Recognize the signs. “The first step in dealing with [physician] burnout is to know that this is what you are experiencing,” said Jonathan Jackson, PhD, director of the Centers for Psychological Services and Internship Consortium at the Derner School of Psychology at Adelphi University in New Jersey.

“The arrival of symptoms of burnout can be insidious and so not readily identified,” Jackson explained. “Symptoms can look a lot like depression: low energy, worry, lack of motivation and interest in your work, poor sleep hygiene and poor diet.”

“As with depression, motivation to do something about it diminishes, creating a vicious cycle,” he added. “Often a partner, friend or family member will encourage the physician to get help.”

Online surveys and questionnaires may help a healthcare professional determine if he or she is suffering from physician burnout, Mosley reported.

“Physicians have a responsibility to recognize the early signs and seek immediate support and intervention,” De Luca added. She recommended employee assistance programs, offered by many healthcare organizations as a free benefit.

Understand the contributing factors—and make changes. Jackson said the next step is to identify what factors are contributing to physician burnout and try to change them. If a long workday is a problem, cut back.

If every aspect of a physician’s job seems to be an issue, he suggested finding a new one with different working conditions.

Coming up with a list of options or solutions to help in managing stressors provides a sense of control and optimism, De Luca added.

Mosley said some physicians turn to direct-pay, concierge care delivery models. Others start locum tenens careers to avoid some of the frustrations of operating a practice, billing or completing extra paperwork.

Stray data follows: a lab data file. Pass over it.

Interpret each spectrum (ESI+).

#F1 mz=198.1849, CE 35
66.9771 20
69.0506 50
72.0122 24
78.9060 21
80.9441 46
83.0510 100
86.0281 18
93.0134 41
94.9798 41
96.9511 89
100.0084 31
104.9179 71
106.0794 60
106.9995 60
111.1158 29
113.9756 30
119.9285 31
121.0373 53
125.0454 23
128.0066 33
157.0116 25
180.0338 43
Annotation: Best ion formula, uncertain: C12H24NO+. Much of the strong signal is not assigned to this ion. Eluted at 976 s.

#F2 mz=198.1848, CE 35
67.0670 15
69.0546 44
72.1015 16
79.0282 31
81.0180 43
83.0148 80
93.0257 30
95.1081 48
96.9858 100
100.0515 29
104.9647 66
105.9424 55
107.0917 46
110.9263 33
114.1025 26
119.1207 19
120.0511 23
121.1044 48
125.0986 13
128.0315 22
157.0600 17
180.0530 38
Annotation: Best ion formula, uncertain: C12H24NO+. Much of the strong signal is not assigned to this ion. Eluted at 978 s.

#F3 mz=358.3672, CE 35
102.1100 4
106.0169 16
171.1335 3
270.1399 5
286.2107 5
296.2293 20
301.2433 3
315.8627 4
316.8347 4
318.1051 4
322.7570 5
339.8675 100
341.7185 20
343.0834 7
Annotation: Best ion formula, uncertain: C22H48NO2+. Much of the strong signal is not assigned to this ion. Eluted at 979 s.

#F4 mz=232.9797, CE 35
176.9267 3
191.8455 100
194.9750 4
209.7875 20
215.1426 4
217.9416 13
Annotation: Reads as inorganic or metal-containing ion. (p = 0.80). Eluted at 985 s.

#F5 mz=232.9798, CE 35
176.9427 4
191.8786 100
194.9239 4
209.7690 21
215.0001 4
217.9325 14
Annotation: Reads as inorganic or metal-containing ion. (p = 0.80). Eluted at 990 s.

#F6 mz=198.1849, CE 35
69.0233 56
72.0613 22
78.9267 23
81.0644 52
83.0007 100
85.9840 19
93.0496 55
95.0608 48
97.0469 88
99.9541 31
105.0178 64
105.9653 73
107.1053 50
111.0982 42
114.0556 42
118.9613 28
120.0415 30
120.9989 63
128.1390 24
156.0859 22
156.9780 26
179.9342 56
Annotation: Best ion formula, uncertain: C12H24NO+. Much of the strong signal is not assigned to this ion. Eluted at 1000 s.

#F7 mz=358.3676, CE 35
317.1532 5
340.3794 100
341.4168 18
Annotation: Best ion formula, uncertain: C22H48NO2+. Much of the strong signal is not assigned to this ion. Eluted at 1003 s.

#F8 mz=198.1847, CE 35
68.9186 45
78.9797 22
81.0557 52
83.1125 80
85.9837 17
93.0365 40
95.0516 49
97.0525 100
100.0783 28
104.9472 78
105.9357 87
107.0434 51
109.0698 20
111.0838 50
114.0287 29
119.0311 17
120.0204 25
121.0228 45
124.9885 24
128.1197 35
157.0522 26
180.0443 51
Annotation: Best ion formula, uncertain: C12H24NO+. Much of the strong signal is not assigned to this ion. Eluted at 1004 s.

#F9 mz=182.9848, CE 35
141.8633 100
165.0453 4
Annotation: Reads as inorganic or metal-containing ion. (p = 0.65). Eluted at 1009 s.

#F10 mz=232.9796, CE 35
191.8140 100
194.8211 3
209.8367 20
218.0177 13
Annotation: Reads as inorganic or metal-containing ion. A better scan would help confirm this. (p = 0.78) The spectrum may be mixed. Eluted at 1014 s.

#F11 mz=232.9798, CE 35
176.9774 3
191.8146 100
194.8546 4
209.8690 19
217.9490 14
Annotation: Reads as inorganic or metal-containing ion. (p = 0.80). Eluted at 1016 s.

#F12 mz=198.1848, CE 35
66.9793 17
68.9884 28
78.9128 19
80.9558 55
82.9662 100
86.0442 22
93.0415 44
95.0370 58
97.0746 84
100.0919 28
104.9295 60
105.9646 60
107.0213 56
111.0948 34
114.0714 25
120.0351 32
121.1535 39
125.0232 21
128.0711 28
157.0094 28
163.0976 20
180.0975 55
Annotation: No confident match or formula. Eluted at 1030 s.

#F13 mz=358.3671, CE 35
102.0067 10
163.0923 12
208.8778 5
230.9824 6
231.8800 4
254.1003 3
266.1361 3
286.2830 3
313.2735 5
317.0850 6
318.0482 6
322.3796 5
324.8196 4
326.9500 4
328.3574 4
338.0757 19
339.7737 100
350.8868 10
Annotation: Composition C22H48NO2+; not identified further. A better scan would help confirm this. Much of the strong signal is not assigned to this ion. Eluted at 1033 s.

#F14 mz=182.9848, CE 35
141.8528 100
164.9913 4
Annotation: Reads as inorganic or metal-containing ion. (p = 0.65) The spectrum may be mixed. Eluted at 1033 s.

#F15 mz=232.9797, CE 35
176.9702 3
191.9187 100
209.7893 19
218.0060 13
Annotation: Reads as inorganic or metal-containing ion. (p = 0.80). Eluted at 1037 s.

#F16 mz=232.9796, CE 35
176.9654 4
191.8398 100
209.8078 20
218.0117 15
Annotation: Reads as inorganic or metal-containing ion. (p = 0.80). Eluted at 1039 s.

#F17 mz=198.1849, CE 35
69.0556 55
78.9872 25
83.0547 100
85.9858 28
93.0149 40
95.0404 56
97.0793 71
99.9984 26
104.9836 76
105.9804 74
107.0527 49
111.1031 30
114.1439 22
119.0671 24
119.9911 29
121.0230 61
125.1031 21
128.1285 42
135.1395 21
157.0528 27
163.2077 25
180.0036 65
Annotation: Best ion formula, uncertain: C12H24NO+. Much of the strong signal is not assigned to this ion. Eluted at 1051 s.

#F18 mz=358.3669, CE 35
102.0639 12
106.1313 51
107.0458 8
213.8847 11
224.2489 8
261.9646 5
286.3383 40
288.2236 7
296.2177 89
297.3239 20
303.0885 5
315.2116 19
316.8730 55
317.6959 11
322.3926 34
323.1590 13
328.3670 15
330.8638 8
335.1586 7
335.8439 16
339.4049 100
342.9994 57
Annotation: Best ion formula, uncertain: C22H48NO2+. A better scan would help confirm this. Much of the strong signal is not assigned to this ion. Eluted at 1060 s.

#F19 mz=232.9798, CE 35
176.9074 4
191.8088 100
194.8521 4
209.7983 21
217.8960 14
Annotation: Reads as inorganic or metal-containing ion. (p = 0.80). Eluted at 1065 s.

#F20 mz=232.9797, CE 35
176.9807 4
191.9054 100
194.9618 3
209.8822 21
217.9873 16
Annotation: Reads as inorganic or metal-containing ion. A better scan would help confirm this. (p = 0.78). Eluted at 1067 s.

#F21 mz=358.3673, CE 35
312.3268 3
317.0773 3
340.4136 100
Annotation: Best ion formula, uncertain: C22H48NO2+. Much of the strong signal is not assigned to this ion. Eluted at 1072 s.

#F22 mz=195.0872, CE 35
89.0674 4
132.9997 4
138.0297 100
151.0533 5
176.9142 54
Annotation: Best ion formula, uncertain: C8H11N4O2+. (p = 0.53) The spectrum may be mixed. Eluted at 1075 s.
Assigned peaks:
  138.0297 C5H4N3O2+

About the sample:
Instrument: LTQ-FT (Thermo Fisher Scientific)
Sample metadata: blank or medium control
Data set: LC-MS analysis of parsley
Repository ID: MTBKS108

“A lot of physicians are choosing to work locum tenens because it gets back to what they went to school for, which is take care of patients,” Mosley said.

Practices and health systems often use locum tenens physicians to help prevent burnout in their own medical staff by avoiding overwork and lightening the physicians’ loads.

“Locum tenens is the perfect solution to the perfect storm,” Mosley said.

Prevent physician burnout with self-care

Jackson, De Luca and Bergen emphasized the need for self-care in preventing physician burnout.

“[Aspects of good self-care] include exercise, yoga and meditation, diet, moderation in alcohol and other drug use, regular work and sleep hours and socializing,” Jackson said. “All of these behaviors are correlated with well-being, and this also works directly against burnout.”

“Getting enough sleep is critical,” added De Luca, explaining that sleep is restorative. Additionally, she said, “taking time off is essential.”

Bergen suggested “learning to say no” where possible to avoid becoming overwhelmed with responsibilities.

“Regardless of personal and professional responsibilities in life, investing in yourself is the best investment you will ever make,” De Luca said. “Investing in yourself means identifying priorities.”

“Life is often hectic, stressful and overwhelming,” she said. “Priorities add structure to life and, thereby, reduce stress.”